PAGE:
40 Years in America
The Coup and Its Aftermath
No one could have imagined that on that very same evening Gorbachev had been imprisoned in house arrest by a hard-line dictatorship that catapulted the entire nation into an emergency military situation, starting the three-day coup and "the days that shook the world." The morning after the Closing Banquet, everyone was shocked by radio reports that Gorbachev had been placed under house arrest. Soviet students, experts at the art of pessimism, expected the absolute worst -- that a dark Stalinist age of repression would engulf the country for a decade, maybe more. Any optimism that had been growing in the hearts of the students was crushed by a heavy wave of despair.
The main workshop site where the professors, parents, and students’ workshops as well as the actionizing programs were held was situated near Riga, the first Baltic city to be occupied by Soviet tanks during thecoup. Professors, parents and students all began to panic as all communications were cut off, making it impossible to contact their families. In those first tense moments, Jack Corley, coordinator of Unification Campus Activities in the Soviet Union, gave an inspiring and prophetic speech to the entire workshop.
"What a country, what a country," he said, with a broad smile on his face. The students couldn’t believe that someone could be cheerful in such a desperate time. Yet he projected a powerful confidence that began to spread to the students. He told them that the coup leaders had no foundation. He predicted that it would be over in just a few days, with very little bloodshed or war. He called it a great and crucial moment in Soviet history, where the nation must make the final choice between freedom and dictatorship. "And I am absolutely confident that the Soviet people will make the right choice," he assured them.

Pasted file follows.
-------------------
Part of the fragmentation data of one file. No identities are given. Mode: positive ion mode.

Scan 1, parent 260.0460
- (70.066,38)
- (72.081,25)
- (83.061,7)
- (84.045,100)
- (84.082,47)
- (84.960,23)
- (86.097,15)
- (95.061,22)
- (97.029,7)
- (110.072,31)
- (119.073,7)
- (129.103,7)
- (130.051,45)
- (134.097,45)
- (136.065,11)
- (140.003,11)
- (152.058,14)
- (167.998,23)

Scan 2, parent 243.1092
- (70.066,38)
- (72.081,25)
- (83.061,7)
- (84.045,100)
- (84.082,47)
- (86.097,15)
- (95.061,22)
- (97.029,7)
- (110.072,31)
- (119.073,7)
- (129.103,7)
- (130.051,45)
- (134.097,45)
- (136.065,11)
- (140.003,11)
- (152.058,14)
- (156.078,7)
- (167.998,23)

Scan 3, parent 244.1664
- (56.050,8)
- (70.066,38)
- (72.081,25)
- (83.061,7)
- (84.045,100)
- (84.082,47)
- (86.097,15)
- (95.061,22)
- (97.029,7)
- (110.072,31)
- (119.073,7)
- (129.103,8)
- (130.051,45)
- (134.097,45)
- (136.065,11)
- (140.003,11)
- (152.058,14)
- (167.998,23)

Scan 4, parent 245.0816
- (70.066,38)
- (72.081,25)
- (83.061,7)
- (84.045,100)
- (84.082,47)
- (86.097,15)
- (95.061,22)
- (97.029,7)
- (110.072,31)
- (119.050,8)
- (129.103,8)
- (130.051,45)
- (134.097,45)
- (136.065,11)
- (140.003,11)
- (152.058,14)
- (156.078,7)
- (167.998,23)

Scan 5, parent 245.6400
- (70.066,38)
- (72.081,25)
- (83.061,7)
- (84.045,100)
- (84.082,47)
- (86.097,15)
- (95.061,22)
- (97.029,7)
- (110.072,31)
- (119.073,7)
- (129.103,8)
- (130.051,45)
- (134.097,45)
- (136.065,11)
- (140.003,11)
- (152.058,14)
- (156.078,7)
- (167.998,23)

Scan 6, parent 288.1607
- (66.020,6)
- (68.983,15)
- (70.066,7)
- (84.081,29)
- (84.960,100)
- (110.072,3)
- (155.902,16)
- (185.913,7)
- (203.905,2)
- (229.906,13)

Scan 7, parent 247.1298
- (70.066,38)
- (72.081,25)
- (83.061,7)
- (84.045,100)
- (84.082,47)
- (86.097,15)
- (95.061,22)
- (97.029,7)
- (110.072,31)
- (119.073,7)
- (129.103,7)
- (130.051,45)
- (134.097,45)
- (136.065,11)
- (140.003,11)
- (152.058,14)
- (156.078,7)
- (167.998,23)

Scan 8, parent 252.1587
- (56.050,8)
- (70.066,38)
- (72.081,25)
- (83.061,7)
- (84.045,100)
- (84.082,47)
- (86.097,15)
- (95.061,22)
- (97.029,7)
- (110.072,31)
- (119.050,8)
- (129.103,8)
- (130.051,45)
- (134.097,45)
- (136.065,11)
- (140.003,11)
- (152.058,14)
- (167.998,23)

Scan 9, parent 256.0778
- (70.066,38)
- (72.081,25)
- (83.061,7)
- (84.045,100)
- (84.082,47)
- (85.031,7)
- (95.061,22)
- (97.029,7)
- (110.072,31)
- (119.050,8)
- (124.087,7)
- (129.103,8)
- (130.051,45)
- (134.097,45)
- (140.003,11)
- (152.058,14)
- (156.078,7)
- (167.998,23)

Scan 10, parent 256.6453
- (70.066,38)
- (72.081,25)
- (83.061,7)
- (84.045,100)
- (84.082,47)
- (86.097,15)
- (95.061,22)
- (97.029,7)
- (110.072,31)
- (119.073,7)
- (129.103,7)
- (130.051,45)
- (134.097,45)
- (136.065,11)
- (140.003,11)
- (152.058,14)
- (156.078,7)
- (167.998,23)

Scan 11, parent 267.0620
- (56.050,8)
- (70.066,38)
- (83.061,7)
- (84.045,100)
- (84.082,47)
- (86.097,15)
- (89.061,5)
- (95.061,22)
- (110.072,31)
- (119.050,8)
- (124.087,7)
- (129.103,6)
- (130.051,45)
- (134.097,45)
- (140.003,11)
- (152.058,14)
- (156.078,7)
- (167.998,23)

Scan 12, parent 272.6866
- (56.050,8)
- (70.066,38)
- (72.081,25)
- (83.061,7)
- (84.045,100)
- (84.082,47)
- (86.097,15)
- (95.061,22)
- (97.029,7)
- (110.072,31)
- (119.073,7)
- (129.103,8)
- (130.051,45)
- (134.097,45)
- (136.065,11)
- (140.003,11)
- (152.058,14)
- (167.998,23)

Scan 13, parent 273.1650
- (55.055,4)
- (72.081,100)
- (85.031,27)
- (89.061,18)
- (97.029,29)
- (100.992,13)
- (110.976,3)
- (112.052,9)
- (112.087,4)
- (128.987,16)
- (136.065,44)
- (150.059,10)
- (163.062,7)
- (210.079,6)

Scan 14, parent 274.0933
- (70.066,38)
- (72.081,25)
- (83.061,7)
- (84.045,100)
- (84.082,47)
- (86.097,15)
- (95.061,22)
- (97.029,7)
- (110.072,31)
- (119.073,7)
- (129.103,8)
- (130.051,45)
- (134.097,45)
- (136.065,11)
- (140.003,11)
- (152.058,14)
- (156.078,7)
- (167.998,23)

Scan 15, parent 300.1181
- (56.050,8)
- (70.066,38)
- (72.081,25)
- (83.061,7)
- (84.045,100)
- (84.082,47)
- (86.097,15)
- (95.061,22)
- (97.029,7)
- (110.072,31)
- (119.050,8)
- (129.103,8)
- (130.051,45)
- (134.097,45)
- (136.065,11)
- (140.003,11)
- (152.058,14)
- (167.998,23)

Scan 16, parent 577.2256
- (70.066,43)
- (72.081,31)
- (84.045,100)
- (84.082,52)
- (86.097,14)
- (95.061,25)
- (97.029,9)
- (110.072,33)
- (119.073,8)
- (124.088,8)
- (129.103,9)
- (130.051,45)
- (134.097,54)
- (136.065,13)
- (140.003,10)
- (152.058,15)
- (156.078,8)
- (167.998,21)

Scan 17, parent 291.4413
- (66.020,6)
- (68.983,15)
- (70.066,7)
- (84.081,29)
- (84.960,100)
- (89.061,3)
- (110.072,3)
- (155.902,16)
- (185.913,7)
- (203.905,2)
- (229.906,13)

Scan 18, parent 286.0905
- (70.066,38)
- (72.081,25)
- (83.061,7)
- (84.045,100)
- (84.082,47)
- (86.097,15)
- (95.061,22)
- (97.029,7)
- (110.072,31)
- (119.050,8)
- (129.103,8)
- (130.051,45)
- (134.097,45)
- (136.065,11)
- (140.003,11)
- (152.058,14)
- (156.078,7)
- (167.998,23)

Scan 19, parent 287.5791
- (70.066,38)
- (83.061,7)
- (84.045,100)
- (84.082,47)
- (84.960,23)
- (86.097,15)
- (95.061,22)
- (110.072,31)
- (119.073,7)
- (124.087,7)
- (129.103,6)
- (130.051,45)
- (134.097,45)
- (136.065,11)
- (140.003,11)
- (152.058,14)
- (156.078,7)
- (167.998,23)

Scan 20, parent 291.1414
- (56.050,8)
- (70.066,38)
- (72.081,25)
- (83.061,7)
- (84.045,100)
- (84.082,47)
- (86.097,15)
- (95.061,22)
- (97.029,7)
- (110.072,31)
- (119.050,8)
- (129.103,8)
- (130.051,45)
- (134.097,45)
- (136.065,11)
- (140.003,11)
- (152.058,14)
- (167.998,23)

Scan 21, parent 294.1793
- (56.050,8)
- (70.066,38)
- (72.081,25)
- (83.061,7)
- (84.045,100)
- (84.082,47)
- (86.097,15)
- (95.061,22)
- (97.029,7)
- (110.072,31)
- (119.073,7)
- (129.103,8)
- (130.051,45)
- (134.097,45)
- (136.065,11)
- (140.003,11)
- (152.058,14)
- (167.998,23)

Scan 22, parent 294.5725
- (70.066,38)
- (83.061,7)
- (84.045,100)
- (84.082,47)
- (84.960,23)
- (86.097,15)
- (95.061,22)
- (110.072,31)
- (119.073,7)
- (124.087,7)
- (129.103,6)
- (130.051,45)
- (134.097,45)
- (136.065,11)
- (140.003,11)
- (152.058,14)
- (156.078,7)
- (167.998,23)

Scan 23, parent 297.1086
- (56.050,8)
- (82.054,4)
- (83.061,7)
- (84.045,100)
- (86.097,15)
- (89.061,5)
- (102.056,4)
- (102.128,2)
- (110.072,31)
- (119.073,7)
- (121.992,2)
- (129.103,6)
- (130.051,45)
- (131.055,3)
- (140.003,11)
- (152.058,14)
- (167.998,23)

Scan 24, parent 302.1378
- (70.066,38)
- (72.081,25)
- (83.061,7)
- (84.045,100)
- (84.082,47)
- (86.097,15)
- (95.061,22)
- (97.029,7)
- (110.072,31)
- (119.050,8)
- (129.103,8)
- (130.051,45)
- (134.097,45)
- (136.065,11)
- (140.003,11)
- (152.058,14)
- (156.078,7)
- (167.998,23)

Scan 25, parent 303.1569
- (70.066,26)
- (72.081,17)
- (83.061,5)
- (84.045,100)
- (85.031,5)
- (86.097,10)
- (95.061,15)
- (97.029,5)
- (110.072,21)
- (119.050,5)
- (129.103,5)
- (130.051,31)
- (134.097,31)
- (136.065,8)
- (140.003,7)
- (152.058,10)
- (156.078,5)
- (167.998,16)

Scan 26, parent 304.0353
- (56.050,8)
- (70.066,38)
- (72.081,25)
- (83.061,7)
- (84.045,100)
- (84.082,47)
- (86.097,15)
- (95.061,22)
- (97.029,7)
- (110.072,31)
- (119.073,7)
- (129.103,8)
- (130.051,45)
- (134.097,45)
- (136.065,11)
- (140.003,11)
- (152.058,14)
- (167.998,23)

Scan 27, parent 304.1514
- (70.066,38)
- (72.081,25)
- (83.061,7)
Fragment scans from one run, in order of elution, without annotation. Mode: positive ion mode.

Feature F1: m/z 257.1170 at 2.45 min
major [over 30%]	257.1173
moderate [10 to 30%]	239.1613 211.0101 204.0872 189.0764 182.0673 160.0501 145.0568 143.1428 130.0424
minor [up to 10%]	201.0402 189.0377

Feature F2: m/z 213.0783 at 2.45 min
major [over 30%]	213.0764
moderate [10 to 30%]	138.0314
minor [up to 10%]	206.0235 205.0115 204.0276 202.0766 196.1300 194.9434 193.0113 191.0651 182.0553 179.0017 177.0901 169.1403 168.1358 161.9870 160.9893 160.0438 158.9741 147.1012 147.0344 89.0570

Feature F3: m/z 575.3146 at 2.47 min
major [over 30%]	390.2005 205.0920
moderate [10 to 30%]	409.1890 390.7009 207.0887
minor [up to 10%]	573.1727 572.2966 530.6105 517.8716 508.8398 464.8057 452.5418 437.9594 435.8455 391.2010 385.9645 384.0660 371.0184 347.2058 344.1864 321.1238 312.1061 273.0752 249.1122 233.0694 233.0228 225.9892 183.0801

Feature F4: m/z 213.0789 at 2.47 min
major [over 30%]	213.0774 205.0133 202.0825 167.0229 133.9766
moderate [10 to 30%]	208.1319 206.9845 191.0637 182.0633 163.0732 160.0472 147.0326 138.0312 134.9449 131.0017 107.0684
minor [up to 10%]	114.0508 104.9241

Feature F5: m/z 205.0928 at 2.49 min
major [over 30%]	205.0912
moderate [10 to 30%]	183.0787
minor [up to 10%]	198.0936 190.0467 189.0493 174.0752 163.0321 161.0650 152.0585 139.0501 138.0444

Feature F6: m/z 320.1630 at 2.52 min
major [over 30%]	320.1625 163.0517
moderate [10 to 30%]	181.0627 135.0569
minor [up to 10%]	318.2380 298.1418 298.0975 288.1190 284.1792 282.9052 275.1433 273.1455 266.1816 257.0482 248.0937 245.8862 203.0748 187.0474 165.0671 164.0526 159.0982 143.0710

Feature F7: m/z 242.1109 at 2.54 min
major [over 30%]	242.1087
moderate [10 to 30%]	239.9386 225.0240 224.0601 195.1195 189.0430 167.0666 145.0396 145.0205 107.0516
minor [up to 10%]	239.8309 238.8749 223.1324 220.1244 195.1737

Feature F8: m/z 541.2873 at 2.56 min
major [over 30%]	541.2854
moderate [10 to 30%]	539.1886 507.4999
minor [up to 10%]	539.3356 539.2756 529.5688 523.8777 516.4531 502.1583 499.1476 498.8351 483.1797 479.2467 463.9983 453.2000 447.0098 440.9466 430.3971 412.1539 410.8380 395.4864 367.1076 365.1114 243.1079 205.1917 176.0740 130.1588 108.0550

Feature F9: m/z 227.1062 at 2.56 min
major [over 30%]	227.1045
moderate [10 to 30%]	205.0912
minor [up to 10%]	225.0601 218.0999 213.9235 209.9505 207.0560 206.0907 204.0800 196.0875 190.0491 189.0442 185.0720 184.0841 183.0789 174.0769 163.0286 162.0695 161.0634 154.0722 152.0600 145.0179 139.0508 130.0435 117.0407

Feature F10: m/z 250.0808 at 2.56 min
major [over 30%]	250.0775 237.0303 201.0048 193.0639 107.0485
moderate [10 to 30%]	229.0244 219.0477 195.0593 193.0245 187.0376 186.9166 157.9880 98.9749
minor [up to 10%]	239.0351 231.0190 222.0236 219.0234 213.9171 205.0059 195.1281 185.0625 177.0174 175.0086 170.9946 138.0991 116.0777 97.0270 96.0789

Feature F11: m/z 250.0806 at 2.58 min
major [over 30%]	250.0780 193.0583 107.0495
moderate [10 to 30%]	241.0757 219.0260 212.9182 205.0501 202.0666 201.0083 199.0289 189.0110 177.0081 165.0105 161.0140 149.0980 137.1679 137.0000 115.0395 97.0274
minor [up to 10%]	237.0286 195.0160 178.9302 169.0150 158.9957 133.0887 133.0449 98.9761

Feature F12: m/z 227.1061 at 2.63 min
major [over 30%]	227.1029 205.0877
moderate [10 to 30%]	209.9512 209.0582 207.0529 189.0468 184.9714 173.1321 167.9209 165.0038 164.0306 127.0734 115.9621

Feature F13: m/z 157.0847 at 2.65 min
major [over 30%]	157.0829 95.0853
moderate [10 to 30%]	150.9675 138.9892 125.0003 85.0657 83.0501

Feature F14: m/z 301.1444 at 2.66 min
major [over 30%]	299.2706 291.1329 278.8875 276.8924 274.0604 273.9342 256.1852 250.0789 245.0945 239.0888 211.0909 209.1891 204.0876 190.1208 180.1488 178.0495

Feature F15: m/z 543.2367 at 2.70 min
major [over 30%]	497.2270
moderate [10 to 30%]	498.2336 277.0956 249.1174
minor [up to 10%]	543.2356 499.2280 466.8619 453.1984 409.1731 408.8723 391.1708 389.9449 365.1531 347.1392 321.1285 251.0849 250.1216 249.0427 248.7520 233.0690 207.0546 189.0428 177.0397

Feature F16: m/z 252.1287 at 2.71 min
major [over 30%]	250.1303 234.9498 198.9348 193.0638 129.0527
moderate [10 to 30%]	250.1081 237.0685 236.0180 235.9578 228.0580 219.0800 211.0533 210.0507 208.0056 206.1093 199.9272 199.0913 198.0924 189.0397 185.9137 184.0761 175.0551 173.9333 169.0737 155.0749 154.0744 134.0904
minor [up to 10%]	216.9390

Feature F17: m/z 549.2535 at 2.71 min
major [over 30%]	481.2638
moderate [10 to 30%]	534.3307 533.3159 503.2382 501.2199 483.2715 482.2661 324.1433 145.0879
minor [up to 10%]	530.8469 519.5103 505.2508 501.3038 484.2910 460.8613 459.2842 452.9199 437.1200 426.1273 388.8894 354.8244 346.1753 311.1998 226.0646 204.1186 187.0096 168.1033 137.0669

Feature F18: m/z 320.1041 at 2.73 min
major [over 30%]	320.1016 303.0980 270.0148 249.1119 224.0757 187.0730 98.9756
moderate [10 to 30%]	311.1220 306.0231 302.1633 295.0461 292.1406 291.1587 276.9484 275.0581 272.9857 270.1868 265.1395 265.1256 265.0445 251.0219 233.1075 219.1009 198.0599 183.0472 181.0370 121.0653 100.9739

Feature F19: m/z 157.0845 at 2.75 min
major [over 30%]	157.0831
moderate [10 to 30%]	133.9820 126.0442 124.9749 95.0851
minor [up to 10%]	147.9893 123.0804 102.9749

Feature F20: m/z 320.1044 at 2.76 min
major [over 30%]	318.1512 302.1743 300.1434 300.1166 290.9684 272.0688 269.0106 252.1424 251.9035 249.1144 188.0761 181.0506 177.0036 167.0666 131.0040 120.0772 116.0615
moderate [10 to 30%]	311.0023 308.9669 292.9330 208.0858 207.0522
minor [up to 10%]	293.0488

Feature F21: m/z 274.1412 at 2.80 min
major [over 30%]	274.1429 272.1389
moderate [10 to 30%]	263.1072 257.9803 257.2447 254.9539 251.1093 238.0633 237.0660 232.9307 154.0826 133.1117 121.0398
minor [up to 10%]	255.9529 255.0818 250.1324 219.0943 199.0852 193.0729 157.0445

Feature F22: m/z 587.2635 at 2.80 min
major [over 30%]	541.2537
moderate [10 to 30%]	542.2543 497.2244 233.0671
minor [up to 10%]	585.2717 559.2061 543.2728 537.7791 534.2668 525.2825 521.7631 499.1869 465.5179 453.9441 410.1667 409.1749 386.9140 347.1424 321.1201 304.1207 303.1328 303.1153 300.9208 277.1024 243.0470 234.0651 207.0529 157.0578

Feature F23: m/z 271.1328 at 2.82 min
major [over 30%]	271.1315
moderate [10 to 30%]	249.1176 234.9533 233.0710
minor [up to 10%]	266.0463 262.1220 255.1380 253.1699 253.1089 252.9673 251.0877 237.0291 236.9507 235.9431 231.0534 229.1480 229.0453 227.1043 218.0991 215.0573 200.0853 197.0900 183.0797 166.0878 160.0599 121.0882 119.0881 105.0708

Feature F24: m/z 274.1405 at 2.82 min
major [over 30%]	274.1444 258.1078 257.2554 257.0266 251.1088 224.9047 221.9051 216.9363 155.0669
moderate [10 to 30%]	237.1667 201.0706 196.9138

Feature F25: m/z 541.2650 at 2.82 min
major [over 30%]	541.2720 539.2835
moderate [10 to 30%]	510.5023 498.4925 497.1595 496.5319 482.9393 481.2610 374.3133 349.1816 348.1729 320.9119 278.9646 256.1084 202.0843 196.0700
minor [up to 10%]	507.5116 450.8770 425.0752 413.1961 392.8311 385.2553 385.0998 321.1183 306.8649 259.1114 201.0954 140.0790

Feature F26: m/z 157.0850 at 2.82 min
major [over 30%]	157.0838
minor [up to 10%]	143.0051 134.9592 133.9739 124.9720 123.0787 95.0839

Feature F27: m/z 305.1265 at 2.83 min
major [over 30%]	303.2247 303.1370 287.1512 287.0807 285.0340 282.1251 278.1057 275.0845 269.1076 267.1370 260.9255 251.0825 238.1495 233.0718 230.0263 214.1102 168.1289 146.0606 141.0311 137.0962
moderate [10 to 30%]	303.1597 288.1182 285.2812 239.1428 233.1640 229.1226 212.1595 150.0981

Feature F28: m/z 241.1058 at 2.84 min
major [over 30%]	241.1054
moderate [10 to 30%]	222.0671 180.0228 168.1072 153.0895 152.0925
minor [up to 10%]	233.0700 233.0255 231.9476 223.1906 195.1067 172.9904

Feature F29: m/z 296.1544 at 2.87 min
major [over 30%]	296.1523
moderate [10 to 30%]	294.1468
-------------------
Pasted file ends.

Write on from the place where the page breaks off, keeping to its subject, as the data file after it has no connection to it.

The twenty-one-day coordinator, Josh Cotter, ACC leader in Georgia, gathered all the staff to pray. He prayed that even if they had to give their lives to save the Soviet Union, they were willing to do it. They were absolutely serious and united as they offered a very powerful unison prayer together. "God allowed us to feel what it must be like to live under communism, to directly experience the hearts of these students and their families," said Joshua. "I believe our prayer and seriousness convinced the students to stay, and were even a condition for God to use to destroy the coup attempt."
After that prayer meeting, the staff became filled with confidence. The students had expected that the Americans would jump onto a plane and abandon them; and yet here the staff was willing to lay down their lives. Even in this difficult situation, the attitudes and actions of the staff had not changed. At that moment it became so clear to them that the Principle was not just a theory but a way of life.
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